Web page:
A phenomenal new docuseries entitled “1971: The Year That Music Changed Everything” is premiering on AppleTV+ this Friday, May 21.
Using David Hepworth’s book “Never A Dull Moment: 1971 The Year That Rock Exploded” as inspiration, an award-winning team of filmmakers has crafted a highly bingeable eight-part series that intertwines the music and politics of this volatile and highly creative moment in history.
I’ve been able to preview the first five episodes of the series, which was executive produced by Asif Kapadia and James Gay-Rees (“Amy,” “Senna“) and really wanted to put this on people’s radar because even as a music lover since childhood, this was absolutely packed with footage and stories I had never seen before.
Each episode hovers between 45 and 50 minutes, but manages to cover a lot of ground. If, like me, you weren’t quite born yet in 1971, you may be surprised to see how many absolutely classic records were released within the span of this one year.
Episode one focuses mostly on the demise of the Beatles, the creation of John Lennon’s “Imagine,” George Harrison’s Concert for Bangladesh, and Marvin Gaye’s masterpiece, “What’s Going On” amidst the turmoil of the Vietnam War and the shootings at Kent State University.
Episode two dives in to the Rolling Stones’ “Sticky Fingers,” and the wild world of Sly and the Family Stone, while episode three steers us into glam rock with the rise of David Bowie and T. Rex.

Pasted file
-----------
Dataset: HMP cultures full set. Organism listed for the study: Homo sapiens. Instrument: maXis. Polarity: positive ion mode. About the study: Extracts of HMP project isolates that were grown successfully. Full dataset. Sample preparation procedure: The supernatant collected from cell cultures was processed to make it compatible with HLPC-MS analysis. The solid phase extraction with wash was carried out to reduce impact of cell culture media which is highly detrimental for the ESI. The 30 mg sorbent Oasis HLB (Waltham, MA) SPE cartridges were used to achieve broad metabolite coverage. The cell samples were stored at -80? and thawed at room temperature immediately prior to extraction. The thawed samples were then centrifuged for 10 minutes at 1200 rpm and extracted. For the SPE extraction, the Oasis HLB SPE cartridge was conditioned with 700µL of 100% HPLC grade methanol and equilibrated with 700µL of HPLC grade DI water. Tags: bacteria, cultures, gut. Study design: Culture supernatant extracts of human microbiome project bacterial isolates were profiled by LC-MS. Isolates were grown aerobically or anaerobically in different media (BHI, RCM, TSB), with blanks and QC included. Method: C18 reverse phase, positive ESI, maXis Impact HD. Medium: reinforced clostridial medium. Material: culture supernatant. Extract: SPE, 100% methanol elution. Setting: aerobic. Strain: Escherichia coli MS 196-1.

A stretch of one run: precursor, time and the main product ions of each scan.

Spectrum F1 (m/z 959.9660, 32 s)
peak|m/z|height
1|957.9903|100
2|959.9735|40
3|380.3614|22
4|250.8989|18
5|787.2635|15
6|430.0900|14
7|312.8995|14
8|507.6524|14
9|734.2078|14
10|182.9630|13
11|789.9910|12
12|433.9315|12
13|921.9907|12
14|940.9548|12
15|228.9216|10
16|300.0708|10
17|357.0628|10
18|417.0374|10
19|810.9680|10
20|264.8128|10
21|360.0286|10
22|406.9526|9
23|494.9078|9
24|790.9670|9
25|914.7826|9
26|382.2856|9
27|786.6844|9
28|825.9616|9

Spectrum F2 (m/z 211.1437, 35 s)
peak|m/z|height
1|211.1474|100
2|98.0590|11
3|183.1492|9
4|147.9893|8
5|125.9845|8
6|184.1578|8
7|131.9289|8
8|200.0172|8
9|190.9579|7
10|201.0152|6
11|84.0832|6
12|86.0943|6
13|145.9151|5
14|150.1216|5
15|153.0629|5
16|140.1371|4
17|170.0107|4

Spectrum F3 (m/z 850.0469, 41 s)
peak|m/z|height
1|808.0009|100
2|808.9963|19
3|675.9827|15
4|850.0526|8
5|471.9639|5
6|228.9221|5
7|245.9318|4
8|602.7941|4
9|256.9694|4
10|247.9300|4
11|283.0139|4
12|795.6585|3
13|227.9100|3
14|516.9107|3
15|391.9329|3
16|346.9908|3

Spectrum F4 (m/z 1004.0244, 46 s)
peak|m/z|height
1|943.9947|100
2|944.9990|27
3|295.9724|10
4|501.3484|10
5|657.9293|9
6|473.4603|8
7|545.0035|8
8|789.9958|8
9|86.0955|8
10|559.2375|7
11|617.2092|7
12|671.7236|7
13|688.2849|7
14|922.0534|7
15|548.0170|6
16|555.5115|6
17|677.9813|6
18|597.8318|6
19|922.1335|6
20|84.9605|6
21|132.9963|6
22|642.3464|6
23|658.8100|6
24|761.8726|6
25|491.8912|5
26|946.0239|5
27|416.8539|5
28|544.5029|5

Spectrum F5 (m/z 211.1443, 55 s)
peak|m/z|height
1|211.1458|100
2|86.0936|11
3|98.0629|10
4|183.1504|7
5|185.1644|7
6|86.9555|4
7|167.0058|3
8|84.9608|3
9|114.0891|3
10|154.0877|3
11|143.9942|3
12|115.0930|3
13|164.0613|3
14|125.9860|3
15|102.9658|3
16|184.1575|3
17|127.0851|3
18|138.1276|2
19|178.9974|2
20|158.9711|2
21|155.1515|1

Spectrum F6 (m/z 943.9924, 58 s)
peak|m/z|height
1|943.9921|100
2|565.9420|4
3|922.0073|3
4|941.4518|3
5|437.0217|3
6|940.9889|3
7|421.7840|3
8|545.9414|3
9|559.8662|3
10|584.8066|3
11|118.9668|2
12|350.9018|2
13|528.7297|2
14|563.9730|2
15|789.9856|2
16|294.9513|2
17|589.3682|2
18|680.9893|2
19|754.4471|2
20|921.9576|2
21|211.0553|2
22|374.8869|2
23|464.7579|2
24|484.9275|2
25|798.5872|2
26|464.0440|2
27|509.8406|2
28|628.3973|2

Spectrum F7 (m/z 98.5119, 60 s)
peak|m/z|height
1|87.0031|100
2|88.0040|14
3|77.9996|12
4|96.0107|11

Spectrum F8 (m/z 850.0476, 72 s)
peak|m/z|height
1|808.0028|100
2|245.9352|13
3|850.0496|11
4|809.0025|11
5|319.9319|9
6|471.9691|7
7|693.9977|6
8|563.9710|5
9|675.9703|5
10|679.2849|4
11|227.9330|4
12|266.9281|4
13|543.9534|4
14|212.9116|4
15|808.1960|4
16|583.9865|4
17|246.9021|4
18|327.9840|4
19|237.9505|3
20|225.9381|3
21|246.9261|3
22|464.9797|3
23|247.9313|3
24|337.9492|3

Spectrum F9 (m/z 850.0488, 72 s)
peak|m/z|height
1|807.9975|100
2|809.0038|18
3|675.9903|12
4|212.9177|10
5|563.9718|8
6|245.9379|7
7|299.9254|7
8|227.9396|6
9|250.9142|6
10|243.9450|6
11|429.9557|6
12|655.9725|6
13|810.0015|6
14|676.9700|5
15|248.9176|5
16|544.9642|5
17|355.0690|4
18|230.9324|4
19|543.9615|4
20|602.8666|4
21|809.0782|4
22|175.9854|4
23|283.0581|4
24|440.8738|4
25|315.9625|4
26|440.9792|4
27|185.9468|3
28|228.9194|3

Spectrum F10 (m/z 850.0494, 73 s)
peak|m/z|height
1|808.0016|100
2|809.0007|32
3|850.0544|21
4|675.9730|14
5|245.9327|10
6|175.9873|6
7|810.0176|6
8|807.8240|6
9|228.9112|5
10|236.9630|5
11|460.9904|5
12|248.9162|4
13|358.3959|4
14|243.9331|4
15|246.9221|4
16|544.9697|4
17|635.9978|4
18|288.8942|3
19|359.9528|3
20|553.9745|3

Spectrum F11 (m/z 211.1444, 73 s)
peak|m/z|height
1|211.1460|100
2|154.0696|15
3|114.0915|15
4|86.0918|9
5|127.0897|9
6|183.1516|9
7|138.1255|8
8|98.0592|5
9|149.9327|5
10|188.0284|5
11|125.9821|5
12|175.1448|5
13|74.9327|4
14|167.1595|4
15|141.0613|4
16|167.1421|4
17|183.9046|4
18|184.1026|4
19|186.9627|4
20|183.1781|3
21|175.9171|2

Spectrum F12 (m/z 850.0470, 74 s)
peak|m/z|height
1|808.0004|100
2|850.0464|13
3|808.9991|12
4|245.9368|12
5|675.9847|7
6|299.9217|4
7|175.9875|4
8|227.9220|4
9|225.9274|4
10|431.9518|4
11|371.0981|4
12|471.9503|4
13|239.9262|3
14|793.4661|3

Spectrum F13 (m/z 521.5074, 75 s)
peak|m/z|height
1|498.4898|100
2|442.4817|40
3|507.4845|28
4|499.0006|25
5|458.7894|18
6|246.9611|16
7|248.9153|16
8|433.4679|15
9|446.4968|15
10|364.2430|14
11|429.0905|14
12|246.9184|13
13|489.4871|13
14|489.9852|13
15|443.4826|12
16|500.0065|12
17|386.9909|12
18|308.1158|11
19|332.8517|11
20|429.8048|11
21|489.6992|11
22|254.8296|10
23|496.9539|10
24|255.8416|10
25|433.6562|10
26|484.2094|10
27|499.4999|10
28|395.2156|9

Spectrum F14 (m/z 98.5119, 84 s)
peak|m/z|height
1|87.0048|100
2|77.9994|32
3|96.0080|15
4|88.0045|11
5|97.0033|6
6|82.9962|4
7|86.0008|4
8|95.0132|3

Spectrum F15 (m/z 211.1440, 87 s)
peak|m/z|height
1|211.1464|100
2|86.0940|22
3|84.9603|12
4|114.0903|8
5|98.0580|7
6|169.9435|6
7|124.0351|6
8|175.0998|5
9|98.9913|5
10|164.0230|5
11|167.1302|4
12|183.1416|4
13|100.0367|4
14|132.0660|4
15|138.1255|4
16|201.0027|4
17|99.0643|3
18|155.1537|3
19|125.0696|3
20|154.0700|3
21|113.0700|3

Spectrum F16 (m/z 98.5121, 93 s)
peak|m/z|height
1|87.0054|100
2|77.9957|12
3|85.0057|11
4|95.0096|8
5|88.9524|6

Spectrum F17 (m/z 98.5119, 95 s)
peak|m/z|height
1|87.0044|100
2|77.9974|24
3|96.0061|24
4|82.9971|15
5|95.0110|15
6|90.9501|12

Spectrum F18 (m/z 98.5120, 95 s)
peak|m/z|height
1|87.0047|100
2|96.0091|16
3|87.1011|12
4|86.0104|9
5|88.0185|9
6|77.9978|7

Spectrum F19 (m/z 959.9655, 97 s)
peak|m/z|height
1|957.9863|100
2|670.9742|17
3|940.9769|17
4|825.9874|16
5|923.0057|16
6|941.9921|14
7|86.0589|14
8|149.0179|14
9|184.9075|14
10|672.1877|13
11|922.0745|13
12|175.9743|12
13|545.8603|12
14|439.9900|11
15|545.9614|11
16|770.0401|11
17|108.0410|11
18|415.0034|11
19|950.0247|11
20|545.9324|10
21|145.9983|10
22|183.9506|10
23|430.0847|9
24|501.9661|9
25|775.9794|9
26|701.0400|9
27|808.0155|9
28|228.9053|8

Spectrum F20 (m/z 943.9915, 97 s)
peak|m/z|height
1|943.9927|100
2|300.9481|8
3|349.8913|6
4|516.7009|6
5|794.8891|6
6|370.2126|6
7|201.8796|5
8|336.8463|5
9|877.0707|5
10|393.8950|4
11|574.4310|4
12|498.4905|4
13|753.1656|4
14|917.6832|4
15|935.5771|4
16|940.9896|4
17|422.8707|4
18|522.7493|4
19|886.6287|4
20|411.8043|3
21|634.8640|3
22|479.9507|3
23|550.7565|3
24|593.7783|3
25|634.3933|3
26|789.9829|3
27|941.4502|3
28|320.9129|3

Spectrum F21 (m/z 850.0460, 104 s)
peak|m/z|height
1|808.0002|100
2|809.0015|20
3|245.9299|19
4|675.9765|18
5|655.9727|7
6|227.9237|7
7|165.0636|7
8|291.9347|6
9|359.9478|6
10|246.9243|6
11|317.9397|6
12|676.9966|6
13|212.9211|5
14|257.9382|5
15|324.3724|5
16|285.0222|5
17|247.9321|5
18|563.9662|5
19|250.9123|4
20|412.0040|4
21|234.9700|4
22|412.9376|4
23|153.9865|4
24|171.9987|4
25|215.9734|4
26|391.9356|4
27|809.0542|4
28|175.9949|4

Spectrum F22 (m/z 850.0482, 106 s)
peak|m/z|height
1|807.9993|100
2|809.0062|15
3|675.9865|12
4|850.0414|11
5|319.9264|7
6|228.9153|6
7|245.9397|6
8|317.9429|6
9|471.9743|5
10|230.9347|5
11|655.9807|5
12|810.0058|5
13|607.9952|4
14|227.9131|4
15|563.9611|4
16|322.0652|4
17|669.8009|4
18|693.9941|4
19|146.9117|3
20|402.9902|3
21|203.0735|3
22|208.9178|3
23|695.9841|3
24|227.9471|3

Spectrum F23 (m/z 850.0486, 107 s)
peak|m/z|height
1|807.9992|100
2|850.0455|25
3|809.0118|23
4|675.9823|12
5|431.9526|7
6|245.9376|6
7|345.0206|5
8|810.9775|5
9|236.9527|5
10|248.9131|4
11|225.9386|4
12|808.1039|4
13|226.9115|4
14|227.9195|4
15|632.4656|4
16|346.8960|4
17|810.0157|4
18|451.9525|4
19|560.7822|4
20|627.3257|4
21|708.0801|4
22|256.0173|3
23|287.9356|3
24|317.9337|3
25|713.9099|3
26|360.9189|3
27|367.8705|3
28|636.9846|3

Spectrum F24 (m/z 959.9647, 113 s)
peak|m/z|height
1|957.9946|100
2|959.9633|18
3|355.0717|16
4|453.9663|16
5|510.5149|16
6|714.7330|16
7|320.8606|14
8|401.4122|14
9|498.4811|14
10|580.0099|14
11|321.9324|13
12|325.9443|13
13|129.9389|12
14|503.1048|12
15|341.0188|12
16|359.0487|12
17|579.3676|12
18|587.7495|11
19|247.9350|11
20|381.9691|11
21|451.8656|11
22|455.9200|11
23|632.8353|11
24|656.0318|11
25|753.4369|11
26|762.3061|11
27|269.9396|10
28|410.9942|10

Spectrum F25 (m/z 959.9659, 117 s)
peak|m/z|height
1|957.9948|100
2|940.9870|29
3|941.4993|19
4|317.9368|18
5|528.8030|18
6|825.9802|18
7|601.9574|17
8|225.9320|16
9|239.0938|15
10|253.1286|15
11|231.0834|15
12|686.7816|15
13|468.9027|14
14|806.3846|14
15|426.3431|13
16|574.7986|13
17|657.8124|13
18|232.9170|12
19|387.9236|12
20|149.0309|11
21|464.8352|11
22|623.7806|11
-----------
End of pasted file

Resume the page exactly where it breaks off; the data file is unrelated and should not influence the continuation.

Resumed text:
Episode four explores the softer side of the early 70s, with Joni Mitchell’s “Blue” and Carole KIng’s “Tapestry” alongside the first reality show on American television (PBS’ “An American Family”) and episode five illustrates how artists like Aretha Franklin and Gil Scott-Heron spoke their truth during the fight for civil rights while examining the work of the Black Panthers.
I look forward to wrapping up the last three episodes soon, but have been blown away by the cultivation of footage used and the effort to provide context to how the music was created during a time of such a political and cultural evolution.
The production uses archival audio for voiceover narration instead of typical talking head-style clips, but there are also contemporary interviews with artists like Elton John and Chrissie Hynde to give personal recollections – Hynde herself was a student at Kent State during the May 4, 1971 massacre on campus where National Guard members killed four and wounded nine students.
This is a highly recommended and well-researched deep dive into musical history that will undoubtedly teach you things you didn’t know about some of your favorite artists and albums.
All eight episodes of “1971: The Year That Music Changed Everything” will premiere globally on May 21 on Apple TV+.